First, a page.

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  • Aimee Williams

Ramblings of a Modern Widow

No matter how much I heal or move forward in life, this will never go away. Chris and I shared great love and in turn, his death leaves me with grief. It doesn't consume my daily thoughts anymore and honestly, I've grown accustomed to his absence. When my daughters do or say something that reminds me of him it primarily brings me happiness without pain. We had eleven years of friendship and love. Our first kiss and "I love you's" happened 18 years ago this month.


(Sock Hop Homecoming, September 2003)

Something I miss that you can only comprehend if you have been in my shoes is this: the ability to give a simple introduction to my family. "My husband's name is Chris and we have a toddler named Abbi." It's so much more complicated now, between explaining about Chris' death, my second marriage, our blend of kids. People typically have a look of shock when I tell them I was widowed young. Though it still feels like a taboo topic, it's the truth of my life and I won't be silenced.

Yesterday I had to get the little girls covid-tested due to some mild symptoms (they were negative). On their charts it had their previous last name, the one they received at birth. I had to call and get that switched over to my husband Don's last name, as that is now their legal name. The woman on the other end of the phone was very confused and asked if I was their adoptive mom. Sigh. I gave her the "short and sweet" version of what had happened in our family, also explaining my change back to my maiden name.


(My little family at my sister's wedding, Sept. 2016. PC: Joanna Samples)

I think people sometimes wonder how I am emotionally able to get up in front of a crowd and share my story of love and loss. They don't realize that it has been rehearsed day in and day out for the mundane, not just to inspire others. The more you speak what has happened in your life, the easier it is to repeat.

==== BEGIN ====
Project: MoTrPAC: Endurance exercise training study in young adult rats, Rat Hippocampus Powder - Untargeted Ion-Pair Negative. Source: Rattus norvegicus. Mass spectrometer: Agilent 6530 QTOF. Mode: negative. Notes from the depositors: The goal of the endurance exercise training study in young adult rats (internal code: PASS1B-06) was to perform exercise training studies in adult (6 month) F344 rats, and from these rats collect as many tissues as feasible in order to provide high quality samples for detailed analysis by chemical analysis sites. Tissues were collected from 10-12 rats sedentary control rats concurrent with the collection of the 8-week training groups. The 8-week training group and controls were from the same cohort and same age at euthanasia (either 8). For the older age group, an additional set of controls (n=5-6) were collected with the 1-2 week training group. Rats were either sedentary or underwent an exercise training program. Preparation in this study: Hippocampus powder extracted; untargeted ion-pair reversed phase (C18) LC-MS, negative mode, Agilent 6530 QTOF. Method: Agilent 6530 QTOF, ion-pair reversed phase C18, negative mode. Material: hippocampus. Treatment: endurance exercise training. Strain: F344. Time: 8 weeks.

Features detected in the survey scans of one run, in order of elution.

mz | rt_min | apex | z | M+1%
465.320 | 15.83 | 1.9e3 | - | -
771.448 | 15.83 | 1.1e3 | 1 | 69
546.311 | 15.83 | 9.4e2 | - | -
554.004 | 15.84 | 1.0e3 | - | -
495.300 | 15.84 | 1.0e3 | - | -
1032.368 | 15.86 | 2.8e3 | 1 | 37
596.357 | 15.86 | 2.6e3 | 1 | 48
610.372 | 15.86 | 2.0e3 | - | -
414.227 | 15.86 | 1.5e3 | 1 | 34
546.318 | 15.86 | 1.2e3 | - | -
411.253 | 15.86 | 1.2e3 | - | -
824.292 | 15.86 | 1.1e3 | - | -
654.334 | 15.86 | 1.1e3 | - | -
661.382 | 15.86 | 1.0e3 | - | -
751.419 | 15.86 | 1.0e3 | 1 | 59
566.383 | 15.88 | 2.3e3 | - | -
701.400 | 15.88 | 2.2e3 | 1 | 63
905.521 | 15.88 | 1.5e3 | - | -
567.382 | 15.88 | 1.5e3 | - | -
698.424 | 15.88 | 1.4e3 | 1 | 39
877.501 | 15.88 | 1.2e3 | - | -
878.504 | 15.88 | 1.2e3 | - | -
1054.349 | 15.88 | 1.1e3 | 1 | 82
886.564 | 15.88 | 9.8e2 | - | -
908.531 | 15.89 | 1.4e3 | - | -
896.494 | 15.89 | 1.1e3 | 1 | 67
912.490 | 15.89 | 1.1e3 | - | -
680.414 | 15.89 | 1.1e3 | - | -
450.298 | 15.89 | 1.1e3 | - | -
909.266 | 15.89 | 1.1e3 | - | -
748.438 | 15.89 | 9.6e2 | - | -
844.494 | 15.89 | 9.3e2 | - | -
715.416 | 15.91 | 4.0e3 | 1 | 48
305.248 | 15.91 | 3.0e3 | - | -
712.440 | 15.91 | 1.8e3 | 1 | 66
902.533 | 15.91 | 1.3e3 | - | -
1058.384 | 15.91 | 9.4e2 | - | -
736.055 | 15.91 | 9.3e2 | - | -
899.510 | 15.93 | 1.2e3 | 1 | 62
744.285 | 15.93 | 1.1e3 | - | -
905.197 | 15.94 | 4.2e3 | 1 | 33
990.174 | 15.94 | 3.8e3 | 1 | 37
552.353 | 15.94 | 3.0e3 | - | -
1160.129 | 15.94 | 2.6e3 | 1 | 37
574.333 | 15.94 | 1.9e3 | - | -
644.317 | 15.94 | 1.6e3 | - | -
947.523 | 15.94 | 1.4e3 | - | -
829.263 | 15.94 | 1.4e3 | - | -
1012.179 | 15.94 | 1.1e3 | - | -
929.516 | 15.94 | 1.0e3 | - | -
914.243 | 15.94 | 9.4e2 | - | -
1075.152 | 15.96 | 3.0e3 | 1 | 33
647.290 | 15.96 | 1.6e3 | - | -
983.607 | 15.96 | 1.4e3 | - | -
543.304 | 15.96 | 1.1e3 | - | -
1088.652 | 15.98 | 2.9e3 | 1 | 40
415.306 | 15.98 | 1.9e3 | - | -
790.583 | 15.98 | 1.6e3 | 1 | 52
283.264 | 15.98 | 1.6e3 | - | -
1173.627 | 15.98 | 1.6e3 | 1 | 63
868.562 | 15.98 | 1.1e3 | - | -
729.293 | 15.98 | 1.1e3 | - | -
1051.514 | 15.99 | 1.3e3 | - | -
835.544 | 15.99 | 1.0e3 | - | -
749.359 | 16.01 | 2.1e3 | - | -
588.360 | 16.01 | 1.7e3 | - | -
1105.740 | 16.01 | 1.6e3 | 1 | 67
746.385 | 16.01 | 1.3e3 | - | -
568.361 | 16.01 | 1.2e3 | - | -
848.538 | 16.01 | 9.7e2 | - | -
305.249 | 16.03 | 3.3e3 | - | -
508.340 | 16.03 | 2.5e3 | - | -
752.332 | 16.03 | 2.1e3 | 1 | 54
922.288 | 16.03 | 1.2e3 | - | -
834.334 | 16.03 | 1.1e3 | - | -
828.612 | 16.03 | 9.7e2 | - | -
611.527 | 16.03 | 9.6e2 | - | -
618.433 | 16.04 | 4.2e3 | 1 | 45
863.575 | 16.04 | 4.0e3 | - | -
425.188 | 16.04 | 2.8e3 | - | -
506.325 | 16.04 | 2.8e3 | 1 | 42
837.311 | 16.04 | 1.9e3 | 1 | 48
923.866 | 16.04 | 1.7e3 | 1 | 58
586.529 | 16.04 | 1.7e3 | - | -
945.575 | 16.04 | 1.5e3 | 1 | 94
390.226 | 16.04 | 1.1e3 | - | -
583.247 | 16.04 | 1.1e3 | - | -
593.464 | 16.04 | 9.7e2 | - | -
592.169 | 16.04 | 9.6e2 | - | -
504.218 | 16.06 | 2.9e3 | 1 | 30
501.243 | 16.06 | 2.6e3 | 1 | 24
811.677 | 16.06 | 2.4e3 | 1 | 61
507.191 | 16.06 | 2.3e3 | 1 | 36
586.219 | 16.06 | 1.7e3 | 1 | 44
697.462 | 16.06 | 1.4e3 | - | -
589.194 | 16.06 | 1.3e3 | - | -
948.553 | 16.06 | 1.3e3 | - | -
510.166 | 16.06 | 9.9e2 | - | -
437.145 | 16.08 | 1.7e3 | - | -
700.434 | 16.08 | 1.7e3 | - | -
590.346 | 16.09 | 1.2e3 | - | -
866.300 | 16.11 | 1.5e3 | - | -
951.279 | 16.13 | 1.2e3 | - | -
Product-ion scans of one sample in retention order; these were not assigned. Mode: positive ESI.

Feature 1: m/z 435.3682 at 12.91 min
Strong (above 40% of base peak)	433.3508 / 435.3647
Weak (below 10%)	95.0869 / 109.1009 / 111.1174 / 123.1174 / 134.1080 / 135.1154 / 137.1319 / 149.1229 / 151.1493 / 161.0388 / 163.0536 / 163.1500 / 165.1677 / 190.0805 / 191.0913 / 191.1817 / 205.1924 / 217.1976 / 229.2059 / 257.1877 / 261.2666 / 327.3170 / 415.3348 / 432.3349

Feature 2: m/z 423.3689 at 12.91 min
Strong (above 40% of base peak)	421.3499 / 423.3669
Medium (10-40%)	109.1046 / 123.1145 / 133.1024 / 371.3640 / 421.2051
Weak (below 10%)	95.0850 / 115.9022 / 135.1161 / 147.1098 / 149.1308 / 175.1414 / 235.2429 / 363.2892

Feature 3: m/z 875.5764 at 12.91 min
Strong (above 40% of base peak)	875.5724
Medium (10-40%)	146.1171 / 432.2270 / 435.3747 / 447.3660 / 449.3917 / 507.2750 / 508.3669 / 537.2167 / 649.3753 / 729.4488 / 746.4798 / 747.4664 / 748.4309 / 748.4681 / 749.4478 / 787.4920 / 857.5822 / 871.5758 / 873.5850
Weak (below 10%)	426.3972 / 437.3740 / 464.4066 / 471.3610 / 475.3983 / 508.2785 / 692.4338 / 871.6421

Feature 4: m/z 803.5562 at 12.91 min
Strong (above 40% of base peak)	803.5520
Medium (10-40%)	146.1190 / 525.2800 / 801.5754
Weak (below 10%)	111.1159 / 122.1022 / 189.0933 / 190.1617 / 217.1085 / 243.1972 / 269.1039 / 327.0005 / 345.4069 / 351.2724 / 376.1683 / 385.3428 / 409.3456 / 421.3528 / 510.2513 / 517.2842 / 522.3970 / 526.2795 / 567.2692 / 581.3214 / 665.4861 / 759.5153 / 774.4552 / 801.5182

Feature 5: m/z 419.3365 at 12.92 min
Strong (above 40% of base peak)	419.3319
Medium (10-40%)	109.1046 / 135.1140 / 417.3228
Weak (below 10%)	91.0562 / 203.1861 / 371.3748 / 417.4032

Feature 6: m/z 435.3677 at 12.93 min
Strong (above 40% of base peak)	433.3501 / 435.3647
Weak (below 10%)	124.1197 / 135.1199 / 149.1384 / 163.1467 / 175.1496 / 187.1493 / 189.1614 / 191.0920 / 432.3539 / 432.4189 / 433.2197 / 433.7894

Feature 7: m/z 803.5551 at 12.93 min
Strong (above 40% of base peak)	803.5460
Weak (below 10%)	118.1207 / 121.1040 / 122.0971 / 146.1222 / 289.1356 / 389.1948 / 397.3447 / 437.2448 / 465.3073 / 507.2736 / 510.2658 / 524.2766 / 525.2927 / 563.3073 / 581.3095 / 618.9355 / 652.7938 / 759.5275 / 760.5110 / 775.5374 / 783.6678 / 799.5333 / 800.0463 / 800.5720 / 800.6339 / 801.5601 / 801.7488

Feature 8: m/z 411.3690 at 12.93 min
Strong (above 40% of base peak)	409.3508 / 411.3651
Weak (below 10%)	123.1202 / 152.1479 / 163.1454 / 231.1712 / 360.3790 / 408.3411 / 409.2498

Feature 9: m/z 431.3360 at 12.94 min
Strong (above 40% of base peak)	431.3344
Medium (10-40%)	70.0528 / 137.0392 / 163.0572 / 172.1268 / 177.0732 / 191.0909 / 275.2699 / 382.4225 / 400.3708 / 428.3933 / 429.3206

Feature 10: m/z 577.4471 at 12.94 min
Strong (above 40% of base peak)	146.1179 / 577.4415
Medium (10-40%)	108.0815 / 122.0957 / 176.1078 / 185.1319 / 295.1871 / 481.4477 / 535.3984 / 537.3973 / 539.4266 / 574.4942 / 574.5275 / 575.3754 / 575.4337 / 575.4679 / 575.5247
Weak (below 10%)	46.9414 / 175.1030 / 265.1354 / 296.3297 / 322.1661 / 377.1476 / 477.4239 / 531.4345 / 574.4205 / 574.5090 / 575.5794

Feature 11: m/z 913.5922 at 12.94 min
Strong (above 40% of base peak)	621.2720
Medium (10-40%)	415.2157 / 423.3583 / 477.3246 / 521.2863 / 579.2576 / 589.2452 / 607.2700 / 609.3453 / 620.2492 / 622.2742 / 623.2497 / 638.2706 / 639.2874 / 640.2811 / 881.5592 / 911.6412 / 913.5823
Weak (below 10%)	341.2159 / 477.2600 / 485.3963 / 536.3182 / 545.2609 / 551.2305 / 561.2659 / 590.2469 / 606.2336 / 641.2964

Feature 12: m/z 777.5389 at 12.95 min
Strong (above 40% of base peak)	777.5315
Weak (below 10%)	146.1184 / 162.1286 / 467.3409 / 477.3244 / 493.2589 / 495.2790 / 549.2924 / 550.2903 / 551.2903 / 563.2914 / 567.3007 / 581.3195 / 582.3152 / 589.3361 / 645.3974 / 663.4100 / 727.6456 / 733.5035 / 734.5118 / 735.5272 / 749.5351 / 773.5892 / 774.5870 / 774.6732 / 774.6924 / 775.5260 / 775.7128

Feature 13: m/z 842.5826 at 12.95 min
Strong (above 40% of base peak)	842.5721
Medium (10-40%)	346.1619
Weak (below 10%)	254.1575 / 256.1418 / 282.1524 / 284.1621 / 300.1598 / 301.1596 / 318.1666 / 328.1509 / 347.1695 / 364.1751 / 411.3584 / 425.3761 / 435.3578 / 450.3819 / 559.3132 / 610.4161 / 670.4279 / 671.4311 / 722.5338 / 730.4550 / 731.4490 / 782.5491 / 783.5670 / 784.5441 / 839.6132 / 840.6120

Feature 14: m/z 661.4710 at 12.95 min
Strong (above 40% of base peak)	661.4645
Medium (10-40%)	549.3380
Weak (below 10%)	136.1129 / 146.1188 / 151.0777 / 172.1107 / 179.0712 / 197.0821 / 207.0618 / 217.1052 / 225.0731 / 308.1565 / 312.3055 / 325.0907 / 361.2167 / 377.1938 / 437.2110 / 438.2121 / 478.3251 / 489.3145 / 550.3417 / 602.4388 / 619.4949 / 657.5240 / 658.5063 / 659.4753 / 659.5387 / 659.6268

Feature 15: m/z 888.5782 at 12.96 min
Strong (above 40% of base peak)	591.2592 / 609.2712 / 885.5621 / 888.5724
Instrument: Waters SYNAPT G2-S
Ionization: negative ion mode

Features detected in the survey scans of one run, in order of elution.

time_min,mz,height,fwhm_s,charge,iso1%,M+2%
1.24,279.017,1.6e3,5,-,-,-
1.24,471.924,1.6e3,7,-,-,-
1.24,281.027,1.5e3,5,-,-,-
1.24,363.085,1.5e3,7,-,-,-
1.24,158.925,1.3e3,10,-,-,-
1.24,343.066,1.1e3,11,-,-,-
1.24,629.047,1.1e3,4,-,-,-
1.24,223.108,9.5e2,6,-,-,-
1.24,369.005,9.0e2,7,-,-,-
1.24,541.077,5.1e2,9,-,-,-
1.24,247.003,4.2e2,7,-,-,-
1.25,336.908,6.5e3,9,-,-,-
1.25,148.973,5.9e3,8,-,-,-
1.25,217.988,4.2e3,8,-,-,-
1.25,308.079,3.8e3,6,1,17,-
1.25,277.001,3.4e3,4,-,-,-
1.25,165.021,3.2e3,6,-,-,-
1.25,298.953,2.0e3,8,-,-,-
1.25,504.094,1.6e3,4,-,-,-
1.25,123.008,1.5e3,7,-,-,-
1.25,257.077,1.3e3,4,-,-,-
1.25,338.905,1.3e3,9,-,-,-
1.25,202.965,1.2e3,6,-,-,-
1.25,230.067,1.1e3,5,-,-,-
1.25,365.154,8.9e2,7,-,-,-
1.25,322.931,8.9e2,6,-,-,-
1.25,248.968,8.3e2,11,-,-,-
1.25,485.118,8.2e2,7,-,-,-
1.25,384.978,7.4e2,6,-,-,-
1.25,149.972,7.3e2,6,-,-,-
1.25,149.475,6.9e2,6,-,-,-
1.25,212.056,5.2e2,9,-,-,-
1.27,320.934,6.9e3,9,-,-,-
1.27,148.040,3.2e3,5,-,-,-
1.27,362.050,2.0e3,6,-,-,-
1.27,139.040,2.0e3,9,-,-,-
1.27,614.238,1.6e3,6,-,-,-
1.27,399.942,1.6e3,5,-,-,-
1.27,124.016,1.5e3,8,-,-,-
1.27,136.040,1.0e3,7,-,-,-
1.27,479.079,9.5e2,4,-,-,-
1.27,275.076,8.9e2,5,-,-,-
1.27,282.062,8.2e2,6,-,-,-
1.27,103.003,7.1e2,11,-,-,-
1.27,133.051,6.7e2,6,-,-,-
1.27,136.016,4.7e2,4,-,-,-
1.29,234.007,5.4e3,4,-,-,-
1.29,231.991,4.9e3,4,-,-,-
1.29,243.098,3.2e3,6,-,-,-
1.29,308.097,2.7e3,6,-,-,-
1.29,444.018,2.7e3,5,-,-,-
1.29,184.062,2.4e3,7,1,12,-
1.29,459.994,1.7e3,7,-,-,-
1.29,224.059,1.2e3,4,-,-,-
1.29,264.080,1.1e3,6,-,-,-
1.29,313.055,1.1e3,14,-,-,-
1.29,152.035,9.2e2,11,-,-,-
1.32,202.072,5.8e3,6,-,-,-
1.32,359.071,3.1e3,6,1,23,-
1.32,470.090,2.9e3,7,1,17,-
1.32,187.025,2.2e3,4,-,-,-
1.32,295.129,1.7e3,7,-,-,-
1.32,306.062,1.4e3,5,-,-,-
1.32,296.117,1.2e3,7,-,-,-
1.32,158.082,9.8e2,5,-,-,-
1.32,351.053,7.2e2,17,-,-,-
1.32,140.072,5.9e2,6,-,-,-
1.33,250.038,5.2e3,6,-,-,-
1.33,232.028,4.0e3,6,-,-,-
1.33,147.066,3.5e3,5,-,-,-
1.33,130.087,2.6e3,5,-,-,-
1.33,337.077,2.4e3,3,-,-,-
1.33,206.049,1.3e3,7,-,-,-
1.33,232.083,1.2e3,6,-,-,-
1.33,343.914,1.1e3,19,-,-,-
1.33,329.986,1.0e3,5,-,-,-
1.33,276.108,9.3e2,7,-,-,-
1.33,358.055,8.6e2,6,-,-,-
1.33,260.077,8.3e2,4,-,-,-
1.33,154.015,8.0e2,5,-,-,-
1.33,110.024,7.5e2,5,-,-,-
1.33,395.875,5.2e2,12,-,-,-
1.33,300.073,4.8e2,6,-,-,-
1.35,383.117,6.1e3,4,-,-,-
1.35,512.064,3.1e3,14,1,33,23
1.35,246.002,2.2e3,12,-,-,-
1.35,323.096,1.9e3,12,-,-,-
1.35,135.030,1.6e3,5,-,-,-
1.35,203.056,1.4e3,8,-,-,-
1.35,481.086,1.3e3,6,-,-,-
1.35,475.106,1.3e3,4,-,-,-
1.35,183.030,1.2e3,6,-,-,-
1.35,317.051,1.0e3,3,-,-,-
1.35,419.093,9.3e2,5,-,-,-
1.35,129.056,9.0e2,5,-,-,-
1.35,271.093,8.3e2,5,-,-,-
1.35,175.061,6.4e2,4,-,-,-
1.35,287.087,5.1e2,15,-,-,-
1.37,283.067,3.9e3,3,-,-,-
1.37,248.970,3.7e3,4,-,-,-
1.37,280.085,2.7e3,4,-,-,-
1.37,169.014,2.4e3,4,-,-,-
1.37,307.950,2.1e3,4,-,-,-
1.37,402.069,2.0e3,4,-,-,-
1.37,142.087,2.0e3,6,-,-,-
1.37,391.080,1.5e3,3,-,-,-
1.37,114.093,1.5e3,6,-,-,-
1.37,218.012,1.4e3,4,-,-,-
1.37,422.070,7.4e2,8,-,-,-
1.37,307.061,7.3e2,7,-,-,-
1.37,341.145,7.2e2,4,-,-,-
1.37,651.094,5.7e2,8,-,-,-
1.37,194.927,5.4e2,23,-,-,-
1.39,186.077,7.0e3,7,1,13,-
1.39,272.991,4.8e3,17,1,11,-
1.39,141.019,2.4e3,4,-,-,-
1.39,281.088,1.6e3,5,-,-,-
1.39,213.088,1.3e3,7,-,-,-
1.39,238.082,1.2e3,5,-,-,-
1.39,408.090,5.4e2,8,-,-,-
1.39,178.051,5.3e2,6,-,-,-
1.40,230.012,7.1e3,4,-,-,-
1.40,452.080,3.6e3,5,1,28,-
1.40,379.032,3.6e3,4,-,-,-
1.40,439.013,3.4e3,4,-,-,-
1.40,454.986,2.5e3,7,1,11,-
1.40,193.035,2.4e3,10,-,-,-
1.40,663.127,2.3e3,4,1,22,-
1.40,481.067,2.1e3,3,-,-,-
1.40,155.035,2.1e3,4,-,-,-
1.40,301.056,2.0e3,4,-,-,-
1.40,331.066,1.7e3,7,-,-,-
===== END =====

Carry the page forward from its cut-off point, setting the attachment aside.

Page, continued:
This past weekend I had the privilege of going to Modern Widows Club's (MWC) annual Widow Empowerment Event (WEE). I met and connected with widows from across the nation. Some of us were widowed young while others were well into retirement at the time of their loss. Some of us had children still in the home, some had adult children, and others had none. We were of all races, many cultural backgrounds, many different spiritual beliefs. We had widows of suicide, fires, cancer, work accidents, car wrecks, cardiac events, and on and on. Some had re-partnered and others had not. We were bonded by the common thread of great loss. We all knew the meaning of starting over; of searching for identity and purpose. Every woman had come because she wanted to continue moving forward in life instead of giving in to stagnancy. Some were there to be fulfilled and encouraged while others were there to do the encouraging. I feel like I was there to do some of both.

I cannot tell you what it means to be in a room full of women who "get it". We are sisters without even speaking a word. To be precise, as we put it at MWC, we are "wisters" (widow + sister).


(Hugs with Carolyn Moor, founder of Modern Widows Club, WEE 2021)


One of the most healing activities we did this weekend utilized plates and sharpies. We were instructed to write down things we wanted/needed to let go of. I wrote of a need to let go of guilt for not being the mother I've wanted to since Chris died. I wrote the words "anger", "feeling unworthy", "anxiety". I threw my plate and it shattered into countless pieces in front of me. It was therapeutic to watch it break, a symbol of my power to change myself.


(Plate breaking exercise, Widow Empowerment Event, 2021)


No matter the paths you've taken in life or the traumas you have been through, you do not have to remain stuck. There is hope for better days ahead. There is help in community, in faith, in resources designed to heal (counseling, etc.). It's hard work and I would be lying if I said anything to the contrary. You are resilient and you are loved. You can thrive.

(Widow Empowerment Event, Southern Illinois chapter, 2021)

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